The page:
Because they can dispense with many of the rules and regulations regular public schools must cope with, charter schools offer the promise of a better education to our children, especially the ones who would otherwise be stuck in poorly performing schools. But they are an experiment, and, as we’ve said numerous times here, that means their actual performance must be monitored, and those in charge of the monitoring must be willing to make changes if some schools aren’t living up to expectations.
A report on that actual performance in Indiana has been delivered now, and it actually looks pretty good. A six-year study by Stanford University tracked 15,297 charter school students at 64 schools from grades 3 through 8. It found that students in Indiana charter schools outperformed peers in traditional public schools in both math and reading, and by a significant amount. On average, students in charter schools made the equivalent of 1.5 more months of learning gains in both reading and math than their traditional public school counterparts did.
This is even better news than charter proponents may have expected, and it will certainly frustrate the efforts of charter critics, especially the teachers union and others in the education establishment, who see charters as a threat to public schools. They might not be as dangerous as the voucher program, which allows parents to use public education money to send their children to private schools, but they do shake up the status quo, and that’s enough to make them suspect in many educators’ views.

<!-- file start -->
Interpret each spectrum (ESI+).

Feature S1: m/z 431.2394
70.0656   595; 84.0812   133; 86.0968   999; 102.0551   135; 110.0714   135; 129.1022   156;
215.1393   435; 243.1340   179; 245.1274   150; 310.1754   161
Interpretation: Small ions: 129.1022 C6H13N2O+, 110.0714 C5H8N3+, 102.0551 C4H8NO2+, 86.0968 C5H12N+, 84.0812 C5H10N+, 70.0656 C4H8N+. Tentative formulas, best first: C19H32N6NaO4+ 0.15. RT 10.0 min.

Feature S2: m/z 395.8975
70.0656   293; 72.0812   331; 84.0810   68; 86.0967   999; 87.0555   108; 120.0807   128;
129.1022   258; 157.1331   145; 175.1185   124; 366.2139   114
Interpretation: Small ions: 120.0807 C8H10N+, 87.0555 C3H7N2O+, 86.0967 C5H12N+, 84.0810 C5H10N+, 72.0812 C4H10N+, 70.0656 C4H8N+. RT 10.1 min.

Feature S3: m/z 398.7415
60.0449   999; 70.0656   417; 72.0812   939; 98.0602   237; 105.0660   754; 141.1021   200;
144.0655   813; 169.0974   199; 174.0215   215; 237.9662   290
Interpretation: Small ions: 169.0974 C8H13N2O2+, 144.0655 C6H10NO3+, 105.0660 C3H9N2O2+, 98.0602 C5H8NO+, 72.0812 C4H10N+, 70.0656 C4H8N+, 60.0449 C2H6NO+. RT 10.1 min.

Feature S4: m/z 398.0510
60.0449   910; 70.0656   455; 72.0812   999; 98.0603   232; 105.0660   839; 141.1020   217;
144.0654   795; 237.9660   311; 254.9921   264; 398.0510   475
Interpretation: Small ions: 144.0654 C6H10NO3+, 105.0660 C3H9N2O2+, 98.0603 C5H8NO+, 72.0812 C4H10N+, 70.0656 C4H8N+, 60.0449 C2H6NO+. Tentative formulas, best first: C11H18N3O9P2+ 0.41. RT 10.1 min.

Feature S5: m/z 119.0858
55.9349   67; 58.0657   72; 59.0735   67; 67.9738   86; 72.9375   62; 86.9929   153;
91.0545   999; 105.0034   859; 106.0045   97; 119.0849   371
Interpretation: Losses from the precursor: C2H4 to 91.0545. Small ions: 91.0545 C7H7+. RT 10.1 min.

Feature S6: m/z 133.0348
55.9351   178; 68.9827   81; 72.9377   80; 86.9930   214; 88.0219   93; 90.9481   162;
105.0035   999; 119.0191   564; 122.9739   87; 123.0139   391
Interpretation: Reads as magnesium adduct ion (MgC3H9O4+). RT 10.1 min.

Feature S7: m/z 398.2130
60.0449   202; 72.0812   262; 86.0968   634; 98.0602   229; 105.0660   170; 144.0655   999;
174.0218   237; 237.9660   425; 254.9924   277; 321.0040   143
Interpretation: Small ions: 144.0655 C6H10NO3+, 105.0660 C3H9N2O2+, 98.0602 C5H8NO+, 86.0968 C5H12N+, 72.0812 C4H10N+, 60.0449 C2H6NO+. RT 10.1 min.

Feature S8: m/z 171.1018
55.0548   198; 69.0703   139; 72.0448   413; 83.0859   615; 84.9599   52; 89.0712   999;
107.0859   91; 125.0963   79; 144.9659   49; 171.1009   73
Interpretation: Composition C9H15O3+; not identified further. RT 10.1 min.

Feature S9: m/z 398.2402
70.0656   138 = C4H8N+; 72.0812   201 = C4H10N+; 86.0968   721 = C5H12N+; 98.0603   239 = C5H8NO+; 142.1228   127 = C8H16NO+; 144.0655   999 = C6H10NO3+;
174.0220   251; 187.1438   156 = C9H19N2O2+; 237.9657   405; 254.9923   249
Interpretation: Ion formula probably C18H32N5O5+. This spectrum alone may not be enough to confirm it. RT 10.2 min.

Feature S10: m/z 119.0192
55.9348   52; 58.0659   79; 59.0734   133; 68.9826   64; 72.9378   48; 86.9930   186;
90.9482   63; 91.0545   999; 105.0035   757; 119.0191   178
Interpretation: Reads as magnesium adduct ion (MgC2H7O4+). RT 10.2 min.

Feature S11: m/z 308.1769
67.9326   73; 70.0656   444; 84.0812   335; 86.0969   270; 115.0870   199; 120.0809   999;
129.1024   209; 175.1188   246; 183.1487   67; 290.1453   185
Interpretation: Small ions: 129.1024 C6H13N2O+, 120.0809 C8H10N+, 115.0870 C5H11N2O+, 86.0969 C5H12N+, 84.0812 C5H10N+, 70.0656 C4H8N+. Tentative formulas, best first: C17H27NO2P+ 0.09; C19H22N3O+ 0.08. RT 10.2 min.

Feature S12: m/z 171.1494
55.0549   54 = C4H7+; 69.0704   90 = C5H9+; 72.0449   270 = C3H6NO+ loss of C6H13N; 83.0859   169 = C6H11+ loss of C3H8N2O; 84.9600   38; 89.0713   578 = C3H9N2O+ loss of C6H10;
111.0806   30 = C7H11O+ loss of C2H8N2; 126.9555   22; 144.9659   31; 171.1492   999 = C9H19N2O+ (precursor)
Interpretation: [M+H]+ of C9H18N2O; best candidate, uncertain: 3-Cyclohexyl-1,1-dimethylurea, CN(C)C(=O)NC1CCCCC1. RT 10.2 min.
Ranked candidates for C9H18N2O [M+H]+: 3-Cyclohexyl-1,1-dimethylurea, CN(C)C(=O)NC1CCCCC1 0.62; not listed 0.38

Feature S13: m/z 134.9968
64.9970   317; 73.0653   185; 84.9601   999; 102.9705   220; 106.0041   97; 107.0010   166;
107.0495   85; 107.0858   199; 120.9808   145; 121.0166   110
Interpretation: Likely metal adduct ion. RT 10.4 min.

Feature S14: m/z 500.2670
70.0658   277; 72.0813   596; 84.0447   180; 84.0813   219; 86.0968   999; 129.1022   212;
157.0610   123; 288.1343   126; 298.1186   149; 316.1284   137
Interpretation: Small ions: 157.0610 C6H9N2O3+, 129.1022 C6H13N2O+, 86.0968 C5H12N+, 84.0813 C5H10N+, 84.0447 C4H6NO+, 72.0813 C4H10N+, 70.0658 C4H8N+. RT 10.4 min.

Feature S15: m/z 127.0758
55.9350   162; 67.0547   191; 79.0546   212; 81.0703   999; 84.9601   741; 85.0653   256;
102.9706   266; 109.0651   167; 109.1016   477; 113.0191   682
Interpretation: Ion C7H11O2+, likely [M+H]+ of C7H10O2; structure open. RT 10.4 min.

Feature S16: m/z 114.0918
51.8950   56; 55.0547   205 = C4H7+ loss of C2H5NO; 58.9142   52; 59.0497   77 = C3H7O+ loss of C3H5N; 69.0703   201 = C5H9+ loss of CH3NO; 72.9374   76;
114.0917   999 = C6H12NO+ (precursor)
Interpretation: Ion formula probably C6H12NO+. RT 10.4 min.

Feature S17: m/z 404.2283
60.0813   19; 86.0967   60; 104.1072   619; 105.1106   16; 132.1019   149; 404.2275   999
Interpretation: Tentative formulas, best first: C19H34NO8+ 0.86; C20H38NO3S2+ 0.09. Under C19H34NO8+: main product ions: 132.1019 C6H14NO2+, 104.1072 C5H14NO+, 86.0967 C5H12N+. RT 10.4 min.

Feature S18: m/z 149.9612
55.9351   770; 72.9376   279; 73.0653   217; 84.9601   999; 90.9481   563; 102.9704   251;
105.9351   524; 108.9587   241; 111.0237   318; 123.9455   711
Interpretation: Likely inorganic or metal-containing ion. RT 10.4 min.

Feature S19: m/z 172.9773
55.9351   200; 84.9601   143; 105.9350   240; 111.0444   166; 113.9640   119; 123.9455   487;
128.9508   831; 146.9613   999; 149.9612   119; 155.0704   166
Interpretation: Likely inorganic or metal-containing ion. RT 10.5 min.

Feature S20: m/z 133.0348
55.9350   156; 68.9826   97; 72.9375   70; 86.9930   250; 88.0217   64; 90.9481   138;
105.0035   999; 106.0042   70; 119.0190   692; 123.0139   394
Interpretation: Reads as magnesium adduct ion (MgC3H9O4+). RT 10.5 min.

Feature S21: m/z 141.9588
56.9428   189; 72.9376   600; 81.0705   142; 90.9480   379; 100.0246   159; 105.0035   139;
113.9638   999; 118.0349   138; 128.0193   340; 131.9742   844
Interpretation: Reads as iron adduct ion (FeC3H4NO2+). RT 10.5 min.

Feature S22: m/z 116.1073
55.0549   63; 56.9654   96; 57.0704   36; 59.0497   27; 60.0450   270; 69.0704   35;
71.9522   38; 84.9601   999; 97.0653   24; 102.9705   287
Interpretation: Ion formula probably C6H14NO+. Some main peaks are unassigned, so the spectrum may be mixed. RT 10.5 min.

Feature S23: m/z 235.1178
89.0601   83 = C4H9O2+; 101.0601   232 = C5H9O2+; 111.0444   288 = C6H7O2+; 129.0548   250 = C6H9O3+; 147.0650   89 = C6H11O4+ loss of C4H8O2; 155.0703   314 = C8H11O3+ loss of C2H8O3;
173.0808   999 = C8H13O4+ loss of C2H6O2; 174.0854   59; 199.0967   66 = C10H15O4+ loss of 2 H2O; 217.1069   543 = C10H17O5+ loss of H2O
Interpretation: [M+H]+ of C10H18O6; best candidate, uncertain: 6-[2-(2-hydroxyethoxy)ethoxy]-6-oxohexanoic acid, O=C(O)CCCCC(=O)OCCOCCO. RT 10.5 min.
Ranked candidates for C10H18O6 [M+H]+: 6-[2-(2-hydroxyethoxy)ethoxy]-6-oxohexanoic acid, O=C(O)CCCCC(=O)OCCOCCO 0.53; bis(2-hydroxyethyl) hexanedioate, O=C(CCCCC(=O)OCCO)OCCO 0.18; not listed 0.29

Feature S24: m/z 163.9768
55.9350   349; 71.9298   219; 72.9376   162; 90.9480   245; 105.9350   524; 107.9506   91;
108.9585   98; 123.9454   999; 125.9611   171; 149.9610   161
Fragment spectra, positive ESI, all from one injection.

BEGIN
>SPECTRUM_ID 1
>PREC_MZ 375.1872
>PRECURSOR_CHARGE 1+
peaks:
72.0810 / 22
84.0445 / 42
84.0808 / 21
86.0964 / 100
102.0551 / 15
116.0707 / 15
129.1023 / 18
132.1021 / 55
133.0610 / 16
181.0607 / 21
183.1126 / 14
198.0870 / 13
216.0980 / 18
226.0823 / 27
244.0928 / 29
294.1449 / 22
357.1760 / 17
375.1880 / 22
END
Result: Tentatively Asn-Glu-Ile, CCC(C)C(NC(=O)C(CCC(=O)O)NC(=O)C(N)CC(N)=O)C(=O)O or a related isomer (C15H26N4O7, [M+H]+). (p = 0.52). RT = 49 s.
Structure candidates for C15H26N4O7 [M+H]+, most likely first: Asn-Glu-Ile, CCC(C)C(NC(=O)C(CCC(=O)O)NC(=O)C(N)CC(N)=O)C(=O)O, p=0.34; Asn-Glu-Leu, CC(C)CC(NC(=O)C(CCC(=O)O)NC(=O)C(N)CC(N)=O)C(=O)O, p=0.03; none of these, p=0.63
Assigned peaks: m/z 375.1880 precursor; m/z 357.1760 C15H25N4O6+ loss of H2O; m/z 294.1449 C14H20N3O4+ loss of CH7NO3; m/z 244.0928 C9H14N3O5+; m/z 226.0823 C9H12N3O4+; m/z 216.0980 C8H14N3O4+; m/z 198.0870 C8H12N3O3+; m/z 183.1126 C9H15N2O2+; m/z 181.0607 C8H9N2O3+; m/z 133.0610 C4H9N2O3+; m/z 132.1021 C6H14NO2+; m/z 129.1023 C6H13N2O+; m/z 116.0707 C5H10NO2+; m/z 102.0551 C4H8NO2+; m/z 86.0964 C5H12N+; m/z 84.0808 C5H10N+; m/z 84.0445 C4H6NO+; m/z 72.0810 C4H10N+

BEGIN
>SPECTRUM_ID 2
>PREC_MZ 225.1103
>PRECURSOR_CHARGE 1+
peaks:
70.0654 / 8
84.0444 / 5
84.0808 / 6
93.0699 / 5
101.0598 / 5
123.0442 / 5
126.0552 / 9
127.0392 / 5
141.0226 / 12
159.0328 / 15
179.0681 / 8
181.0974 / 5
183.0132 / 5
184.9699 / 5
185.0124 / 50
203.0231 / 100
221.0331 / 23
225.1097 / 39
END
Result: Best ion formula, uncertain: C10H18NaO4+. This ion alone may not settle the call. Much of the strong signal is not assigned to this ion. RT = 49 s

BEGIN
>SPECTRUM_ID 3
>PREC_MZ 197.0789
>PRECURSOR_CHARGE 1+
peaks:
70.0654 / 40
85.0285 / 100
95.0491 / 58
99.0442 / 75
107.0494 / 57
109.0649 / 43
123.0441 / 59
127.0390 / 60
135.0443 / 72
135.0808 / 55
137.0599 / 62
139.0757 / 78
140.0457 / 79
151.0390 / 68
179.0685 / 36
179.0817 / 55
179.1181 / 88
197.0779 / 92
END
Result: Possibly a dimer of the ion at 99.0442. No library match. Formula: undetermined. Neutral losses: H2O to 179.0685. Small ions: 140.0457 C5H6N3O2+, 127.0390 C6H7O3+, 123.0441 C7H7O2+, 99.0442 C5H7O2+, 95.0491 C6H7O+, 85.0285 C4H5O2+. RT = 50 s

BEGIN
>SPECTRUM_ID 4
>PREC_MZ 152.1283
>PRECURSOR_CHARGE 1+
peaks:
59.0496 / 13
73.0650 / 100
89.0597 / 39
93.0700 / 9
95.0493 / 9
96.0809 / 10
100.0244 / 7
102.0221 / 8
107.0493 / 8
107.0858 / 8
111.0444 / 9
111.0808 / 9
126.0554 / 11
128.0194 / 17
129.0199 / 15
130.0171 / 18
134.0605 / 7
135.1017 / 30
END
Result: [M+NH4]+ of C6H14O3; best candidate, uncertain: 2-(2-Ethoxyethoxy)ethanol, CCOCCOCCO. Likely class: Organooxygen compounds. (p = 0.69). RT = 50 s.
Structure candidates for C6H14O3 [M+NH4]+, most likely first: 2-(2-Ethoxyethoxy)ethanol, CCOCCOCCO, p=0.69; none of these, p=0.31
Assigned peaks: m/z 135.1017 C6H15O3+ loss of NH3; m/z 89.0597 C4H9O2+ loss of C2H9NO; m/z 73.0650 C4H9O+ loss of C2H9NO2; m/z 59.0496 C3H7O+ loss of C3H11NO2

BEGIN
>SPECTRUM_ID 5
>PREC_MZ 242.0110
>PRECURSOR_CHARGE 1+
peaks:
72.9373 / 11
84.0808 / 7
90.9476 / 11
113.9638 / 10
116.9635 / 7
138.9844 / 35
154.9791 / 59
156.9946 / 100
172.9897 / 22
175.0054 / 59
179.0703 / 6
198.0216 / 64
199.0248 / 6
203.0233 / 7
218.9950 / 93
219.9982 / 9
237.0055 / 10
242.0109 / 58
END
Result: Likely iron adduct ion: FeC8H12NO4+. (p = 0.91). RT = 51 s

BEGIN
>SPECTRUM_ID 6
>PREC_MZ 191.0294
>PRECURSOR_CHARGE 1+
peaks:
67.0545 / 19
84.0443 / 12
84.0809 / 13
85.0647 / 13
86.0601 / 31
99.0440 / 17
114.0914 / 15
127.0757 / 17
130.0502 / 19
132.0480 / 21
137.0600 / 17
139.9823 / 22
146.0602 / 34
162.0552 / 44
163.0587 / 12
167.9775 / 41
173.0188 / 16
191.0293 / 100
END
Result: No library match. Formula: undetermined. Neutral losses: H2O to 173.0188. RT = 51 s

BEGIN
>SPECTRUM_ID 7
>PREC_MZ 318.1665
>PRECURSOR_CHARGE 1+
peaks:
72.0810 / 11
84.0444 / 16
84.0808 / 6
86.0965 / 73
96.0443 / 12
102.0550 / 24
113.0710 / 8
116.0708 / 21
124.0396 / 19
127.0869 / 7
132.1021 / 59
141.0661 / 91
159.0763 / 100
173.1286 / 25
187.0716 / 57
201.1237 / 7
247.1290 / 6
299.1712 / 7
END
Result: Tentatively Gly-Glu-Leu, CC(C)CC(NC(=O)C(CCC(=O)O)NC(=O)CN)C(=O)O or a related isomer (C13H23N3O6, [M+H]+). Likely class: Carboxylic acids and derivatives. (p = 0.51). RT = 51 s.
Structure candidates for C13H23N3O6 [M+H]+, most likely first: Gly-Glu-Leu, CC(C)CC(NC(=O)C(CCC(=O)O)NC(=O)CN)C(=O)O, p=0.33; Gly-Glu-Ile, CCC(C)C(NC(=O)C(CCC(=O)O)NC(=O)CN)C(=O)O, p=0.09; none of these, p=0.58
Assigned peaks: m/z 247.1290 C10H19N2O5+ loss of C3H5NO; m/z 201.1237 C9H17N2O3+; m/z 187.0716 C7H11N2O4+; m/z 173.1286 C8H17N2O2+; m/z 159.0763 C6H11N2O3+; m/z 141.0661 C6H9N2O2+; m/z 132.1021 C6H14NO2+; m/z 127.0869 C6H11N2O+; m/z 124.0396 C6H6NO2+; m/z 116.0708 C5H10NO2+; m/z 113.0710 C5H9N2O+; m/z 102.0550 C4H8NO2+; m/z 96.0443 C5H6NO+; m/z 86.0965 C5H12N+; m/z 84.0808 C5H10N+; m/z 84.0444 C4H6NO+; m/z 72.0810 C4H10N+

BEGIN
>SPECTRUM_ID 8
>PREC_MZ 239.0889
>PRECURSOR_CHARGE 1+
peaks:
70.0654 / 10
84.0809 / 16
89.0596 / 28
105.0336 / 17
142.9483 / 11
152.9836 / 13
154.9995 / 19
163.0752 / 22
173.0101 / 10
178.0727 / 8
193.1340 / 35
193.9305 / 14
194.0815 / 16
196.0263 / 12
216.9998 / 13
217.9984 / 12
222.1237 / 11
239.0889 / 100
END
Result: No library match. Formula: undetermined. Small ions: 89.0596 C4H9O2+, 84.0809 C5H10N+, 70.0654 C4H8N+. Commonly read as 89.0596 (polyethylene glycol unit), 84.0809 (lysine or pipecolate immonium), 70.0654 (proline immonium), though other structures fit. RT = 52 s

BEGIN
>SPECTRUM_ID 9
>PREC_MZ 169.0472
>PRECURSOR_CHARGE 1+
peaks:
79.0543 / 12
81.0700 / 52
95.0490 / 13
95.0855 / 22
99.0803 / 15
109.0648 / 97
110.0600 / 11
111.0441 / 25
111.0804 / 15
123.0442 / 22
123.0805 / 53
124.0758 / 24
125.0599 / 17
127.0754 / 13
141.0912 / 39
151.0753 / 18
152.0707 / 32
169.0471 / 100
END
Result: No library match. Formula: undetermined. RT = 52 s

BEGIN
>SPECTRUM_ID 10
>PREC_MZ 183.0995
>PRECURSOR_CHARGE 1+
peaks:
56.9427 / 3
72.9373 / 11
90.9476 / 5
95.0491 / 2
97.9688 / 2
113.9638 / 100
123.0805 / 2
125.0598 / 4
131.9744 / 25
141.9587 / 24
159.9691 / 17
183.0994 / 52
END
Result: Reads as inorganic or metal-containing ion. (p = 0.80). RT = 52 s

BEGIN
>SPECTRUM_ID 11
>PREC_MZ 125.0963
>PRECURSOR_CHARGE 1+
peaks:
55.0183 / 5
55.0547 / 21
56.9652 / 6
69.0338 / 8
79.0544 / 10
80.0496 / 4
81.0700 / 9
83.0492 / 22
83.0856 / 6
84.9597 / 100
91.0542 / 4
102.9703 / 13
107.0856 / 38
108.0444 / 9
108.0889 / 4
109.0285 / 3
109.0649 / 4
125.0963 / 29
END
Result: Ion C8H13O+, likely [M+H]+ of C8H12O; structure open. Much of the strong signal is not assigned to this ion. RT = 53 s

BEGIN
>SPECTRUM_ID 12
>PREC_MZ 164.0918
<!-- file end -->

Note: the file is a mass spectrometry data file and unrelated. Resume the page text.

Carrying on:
It would be better to see charters not as a threat but as an opportunity for less-well-off parents and students, who are now better able to have the education choices the well-off have always had. If public schools respond the way they should to such competition – by improving their product in an effort to keep students – we will all be better off.
Incoming Superintendent of Public Instruction Glenda Ritz will be a tough sell. She was elected with strong support from the Indiana State Teachers Association, and she takes the ISTA line that charters are a threat and should be distrusted. She is especially disdainful when charters result in “taxpayer dollars going to for-profit companies.”
Speaking of being willing to make changes, Indiana charters would have fared even better if the overall scores hadn’t been brought down by the poor performances of schools operated by Ball State University. Ball State is a good university, and there’s no valid reason it should run a poor charter operation. Somebody needs to be asking why that happened and how it can be prevented in the future.